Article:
News of slower second quarter economic growth leads at the Los Angeles Times and New York Times. The Washington Post leads with President Clinton's pledge to testify "completely and truthfully" at his grand jury questioning in two weeks.
Asia's financial woes and the effects of the General Motors strike kept growth of the nation's gross domestic product at a modest 1.4%, down from last quarter's scalding 5.5%. The news isn't so bad, though, as all three papers report that the current seven-year expansion seems to be withstanding the Asian storm nicely. The LAT calls it a "slow-but-respectable performance" and the NYT deems the economy's pace "modest but still healthy." On the awesome impact of the GM shutdown, the LAT notes that it shaved a full percentage point from second quarter growth.
President Clinton has announced that he will answer questions under oath in two weeks, but will have no comment on the Lewinsky matter until then. The President's testimony will be transmitted live to the federal courthouse, allowing jurors to pose questions via the prosecutor. The WP reports the President "maintained a casual, unaffected appearance" before reporters, despite waiting for the FBI's report on the existence of "DNA material" in Ms. Lewinsky's dress. Amid criticism from Clinton supporters, Ken Starr has announced that he will take an unpaid leave of absence from his nearly $1 million per year post at a Chicago law firm where he defended clients such as GM and Meineke Discount Muffler.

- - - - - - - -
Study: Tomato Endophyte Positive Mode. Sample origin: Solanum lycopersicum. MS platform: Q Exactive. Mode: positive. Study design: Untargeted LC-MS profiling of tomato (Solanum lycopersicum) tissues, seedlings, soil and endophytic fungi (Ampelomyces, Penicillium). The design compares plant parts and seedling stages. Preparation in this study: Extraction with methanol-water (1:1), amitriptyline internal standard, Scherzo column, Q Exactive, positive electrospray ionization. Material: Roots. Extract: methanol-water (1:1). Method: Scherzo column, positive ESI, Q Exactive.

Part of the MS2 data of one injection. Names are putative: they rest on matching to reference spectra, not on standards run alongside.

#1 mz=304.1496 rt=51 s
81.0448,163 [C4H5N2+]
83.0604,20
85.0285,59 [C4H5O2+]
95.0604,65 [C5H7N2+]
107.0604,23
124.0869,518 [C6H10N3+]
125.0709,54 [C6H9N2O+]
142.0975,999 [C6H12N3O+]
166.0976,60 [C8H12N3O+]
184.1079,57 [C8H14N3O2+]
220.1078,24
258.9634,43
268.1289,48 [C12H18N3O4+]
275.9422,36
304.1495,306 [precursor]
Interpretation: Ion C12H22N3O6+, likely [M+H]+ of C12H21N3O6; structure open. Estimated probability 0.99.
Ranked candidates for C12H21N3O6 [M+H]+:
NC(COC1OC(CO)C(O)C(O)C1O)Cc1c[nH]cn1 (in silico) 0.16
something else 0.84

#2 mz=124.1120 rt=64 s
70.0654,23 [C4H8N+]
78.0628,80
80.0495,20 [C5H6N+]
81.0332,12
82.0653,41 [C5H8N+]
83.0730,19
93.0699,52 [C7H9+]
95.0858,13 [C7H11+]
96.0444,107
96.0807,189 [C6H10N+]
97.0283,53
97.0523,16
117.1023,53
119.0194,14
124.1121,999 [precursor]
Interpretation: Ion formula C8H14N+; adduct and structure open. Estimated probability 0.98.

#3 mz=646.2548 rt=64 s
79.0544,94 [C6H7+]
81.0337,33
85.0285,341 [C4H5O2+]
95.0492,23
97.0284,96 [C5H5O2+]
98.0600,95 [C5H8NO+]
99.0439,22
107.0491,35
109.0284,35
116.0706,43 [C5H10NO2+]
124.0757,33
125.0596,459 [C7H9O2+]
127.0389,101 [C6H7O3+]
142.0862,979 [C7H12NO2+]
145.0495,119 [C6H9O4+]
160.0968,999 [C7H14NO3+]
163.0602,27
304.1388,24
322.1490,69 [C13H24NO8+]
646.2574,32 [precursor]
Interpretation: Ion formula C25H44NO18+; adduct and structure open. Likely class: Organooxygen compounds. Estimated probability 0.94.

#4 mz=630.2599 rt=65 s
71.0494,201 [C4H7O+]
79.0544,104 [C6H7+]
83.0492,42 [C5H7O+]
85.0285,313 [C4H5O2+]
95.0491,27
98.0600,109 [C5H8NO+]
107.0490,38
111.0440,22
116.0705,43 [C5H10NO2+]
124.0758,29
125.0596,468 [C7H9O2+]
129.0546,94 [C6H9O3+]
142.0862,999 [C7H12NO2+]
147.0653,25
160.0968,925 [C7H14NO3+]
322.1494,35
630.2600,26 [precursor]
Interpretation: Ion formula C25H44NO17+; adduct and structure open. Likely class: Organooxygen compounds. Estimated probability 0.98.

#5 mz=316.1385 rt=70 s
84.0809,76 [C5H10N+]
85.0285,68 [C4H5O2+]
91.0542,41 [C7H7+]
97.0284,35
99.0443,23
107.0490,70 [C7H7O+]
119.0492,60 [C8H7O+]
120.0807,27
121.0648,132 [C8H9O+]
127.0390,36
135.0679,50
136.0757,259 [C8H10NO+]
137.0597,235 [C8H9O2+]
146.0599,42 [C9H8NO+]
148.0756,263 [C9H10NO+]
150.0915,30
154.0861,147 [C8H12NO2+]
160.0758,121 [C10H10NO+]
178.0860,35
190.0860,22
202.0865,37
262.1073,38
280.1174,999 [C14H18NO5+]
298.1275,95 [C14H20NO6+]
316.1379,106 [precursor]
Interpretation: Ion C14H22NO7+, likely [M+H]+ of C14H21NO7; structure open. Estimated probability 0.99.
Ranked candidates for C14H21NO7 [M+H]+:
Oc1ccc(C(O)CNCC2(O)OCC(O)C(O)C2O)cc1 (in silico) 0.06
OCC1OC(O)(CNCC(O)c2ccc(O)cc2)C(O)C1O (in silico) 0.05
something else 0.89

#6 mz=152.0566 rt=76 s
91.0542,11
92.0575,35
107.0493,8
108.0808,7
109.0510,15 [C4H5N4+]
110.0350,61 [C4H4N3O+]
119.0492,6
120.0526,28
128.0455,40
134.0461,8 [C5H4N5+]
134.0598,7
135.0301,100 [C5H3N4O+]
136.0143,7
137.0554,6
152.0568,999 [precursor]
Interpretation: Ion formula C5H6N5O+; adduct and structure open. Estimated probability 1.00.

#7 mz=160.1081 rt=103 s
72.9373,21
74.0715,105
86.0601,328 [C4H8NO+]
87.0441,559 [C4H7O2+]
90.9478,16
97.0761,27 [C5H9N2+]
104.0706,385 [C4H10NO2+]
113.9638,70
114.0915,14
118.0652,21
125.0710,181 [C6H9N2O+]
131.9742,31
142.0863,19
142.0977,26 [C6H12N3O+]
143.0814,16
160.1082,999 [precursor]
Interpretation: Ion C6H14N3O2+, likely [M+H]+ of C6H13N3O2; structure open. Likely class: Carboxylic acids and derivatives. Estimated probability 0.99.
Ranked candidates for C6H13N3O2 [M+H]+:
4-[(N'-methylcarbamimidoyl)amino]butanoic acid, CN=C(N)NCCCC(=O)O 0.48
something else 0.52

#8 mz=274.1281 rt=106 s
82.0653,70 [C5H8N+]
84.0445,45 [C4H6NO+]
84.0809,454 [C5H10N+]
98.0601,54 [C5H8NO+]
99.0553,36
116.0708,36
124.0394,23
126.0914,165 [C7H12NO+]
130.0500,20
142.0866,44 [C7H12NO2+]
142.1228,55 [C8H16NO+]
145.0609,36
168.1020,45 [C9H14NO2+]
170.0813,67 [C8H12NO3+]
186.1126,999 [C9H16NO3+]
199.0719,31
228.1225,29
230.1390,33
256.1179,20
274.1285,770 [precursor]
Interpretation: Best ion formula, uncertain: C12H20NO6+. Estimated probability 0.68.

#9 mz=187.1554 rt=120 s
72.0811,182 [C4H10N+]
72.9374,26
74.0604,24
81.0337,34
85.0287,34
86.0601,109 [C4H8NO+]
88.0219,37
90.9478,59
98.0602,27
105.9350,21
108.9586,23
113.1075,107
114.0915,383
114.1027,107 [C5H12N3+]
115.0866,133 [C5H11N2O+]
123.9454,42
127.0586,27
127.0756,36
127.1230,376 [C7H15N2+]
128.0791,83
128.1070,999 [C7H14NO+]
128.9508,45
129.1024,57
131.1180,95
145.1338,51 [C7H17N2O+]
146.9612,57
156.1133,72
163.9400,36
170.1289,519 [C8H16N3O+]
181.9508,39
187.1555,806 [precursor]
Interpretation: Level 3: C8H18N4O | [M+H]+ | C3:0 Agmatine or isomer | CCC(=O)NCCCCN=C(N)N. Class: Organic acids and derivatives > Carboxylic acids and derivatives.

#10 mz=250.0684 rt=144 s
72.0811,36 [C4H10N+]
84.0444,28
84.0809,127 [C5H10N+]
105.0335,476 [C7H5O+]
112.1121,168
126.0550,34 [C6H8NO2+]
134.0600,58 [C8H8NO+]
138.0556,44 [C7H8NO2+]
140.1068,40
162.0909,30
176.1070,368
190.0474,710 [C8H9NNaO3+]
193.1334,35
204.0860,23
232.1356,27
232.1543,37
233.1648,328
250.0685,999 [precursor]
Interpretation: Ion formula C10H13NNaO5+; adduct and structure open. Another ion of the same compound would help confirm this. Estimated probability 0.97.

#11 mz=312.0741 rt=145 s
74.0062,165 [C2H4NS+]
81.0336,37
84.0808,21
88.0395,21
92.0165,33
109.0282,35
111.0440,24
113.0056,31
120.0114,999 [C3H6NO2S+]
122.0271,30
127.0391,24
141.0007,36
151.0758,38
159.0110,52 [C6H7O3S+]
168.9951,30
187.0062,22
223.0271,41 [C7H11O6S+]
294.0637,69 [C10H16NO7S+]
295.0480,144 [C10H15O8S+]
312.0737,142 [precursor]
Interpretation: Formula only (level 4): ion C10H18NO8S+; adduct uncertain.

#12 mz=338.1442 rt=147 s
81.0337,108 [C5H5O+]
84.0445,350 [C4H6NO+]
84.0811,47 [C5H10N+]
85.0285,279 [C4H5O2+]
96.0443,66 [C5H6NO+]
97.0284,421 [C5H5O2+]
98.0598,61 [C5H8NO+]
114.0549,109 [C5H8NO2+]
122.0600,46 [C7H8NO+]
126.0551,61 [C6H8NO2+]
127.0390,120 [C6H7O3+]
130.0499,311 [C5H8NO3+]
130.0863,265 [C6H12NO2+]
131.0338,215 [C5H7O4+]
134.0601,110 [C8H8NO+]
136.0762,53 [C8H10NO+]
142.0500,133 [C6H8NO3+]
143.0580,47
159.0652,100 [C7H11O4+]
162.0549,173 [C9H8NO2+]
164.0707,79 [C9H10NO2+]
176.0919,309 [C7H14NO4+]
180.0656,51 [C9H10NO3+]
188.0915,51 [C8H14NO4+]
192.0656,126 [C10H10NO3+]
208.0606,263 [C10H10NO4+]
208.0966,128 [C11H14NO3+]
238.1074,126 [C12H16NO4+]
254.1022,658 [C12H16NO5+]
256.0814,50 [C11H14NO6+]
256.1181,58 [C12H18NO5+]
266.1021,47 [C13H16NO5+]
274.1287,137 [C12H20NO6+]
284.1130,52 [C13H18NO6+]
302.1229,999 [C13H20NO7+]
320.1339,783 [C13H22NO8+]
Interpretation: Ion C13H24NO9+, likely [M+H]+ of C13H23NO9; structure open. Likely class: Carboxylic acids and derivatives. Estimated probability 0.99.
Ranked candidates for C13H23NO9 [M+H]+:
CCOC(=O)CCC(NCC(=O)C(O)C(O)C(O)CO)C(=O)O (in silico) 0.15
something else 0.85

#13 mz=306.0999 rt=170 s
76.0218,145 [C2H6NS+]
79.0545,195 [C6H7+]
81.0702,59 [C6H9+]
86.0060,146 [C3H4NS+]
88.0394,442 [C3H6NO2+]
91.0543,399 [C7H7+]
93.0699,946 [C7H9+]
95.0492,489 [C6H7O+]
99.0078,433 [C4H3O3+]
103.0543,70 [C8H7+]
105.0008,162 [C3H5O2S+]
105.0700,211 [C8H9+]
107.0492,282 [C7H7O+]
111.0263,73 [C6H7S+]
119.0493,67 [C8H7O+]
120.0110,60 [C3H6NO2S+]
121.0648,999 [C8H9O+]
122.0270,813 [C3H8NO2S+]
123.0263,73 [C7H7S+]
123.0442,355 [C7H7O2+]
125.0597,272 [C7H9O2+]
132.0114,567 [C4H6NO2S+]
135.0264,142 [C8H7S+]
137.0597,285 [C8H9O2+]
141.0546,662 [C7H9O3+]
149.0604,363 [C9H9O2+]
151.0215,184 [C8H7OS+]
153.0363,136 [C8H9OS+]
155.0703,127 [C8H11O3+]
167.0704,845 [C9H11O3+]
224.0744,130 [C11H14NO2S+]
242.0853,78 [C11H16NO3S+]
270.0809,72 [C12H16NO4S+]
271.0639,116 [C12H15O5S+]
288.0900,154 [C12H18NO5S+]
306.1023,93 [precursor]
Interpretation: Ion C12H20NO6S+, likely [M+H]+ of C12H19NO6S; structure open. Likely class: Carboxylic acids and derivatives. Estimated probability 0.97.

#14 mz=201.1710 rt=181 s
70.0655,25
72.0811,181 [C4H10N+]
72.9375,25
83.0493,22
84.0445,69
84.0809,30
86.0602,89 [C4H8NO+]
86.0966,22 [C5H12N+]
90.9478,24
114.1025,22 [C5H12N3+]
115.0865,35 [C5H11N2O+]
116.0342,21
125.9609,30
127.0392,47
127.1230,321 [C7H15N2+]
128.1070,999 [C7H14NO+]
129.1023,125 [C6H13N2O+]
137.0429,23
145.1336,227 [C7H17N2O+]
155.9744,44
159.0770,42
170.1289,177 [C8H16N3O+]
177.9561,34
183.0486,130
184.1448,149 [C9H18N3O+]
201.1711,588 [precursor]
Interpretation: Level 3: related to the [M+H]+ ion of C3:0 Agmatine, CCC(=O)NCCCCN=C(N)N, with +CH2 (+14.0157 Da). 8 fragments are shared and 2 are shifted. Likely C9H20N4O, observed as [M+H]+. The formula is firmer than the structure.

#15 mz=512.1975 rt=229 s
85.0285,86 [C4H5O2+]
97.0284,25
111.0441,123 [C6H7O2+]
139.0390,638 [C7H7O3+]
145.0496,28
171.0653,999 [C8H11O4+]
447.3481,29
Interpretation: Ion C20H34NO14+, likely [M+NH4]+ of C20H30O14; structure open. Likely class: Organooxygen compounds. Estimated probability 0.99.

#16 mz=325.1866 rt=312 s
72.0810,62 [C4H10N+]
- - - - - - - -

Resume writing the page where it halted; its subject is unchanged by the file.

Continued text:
An above-the-fold NYT piece reports that an IBM subsidiary has pleaded guilty to selling computers to Russia that can simulate nuclear weapons testing. With no prior convictions, a contrite IBM received the maximum fine possible: $8.5 million.
Direct legislation gets a closer look in a WP story on the debate over Oregon's direct voter initiatives. Defenders cite initiatives' ability to express public frustration with government. Critics claim the process is too susceptible to monied interest groups and upsets the "checks and balances of the legislative process." While no one wants to abolish the initiatives altogether, most agree reforms are needed.
An LAT front page article reveals a "serious slump" among dozens of Silicon Valley firms. Again, Asia's financial troubles are to blame along with cheaper PCs and slower PC sales. Having already seen downsizing this spring, the industry faces another round of wage reductions and layoffs. This past year, industry stalwarts like Intel and Hewlett-Packard have trimmed payrolls through plant closings, forced retirements, and pay cuts in the once unstoppable Valley. The LAT reports that one industry has thrived during the slump: job and career counseling.